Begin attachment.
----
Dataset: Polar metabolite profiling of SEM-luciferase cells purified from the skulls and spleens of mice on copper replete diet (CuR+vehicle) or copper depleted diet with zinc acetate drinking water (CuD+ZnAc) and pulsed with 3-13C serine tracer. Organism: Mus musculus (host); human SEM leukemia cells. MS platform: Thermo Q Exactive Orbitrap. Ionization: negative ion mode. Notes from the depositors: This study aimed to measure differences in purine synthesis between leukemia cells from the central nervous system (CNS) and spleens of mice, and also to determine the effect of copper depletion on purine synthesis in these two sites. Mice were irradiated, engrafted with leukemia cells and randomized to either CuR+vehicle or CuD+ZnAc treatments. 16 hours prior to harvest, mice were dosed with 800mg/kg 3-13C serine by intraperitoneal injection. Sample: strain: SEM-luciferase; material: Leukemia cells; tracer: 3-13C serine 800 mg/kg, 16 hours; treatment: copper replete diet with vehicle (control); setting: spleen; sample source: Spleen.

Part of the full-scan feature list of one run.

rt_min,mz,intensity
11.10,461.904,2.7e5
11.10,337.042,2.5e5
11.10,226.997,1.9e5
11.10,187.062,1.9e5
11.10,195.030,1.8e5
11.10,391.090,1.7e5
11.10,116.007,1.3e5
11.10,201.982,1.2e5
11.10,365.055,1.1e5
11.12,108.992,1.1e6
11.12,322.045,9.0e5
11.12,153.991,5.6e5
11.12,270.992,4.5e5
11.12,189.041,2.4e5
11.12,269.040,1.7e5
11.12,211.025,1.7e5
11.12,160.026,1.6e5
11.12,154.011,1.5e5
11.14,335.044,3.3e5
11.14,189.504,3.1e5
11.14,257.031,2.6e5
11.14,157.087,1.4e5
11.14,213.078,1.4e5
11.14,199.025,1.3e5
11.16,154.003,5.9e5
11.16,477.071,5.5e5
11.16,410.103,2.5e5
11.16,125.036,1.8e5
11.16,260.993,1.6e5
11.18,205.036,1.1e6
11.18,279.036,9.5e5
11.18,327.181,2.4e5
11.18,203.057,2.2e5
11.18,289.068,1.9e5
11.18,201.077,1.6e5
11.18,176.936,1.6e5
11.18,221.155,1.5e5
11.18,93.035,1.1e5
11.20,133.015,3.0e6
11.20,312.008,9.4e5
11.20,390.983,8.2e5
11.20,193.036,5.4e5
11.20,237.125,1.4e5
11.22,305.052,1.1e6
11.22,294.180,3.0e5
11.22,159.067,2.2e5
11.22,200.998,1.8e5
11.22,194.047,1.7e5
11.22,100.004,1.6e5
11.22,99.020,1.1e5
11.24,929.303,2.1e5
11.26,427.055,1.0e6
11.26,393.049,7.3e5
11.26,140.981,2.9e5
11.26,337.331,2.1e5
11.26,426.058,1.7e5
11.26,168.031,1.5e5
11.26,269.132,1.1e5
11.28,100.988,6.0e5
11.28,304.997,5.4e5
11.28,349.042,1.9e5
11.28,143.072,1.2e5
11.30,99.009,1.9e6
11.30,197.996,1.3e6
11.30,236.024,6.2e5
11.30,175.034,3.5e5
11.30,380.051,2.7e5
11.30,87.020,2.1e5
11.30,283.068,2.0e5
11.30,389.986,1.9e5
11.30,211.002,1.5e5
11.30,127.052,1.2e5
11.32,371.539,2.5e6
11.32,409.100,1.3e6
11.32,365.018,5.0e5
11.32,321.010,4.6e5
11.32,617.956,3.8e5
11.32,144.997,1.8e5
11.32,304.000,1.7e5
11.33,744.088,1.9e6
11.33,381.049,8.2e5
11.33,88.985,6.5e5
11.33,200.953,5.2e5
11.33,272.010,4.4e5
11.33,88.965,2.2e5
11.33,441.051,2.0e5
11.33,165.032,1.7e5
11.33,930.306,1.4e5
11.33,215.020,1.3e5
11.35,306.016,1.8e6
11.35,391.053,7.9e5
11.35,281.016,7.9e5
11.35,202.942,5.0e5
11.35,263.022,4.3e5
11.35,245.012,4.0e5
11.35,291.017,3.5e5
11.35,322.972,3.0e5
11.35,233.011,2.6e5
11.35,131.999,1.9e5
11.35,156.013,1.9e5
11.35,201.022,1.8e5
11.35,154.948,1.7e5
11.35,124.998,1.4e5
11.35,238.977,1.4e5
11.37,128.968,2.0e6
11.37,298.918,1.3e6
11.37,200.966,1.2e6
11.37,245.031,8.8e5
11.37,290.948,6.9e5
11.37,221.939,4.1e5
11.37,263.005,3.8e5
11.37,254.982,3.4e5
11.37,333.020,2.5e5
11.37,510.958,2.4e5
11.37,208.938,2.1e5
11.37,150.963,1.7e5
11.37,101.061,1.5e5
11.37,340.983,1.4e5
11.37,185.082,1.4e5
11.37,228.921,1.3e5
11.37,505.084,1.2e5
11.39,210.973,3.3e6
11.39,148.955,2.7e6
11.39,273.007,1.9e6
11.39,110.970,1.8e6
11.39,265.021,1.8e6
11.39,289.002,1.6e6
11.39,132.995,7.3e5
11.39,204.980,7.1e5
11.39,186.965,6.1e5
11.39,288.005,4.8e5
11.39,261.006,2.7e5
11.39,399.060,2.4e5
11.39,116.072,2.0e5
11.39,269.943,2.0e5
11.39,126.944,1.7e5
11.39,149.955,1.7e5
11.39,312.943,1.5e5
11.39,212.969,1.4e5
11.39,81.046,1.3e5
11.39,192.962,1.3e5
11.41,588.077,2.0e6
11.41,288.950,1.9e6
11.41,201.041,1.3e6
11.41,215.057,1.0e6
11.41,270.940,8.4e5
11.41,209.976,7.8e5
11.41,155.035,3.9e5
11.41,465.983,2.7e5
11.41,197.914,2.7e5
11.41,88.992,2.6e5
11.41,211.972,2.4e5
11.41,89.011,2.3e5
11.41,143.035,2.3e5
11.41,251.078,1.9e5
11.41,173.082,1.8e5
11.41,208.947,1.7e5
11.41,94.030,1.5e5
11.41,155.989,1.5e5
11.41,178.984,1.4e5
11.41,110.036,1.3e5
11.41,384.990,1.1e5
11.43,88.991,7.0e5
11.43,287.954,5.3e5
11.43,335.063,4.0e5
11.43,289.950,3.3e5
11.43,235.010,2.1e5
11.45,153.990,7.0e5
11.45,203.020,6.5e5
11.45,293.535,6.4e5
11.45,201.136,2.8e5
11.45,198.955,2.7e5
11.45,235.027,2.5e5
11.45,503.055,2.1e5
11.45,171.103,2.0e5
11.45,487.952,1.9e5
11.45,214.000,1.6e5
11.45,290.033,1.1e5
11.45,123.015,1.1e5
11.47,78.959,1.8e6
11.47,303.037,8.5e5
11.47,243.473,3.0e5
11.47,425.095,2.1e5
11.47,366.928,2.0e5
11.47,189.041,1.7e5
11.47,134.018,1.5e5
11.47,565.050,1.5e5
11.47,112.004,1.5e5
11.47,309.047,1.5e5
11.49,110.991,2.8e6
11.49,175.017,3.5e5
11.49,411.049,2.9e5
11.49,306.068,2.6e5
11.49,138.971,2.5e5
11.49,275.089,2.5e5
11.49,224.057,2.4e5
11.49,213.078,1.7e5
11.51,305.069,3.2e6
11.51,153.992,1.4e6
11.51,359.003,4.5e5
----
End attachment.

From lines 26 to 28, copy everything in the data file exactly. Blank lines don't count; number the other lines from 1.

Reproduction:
11.14,213.078,1.4e5
11.14,199.025,1.3e5
11.16,154.003,5.9e5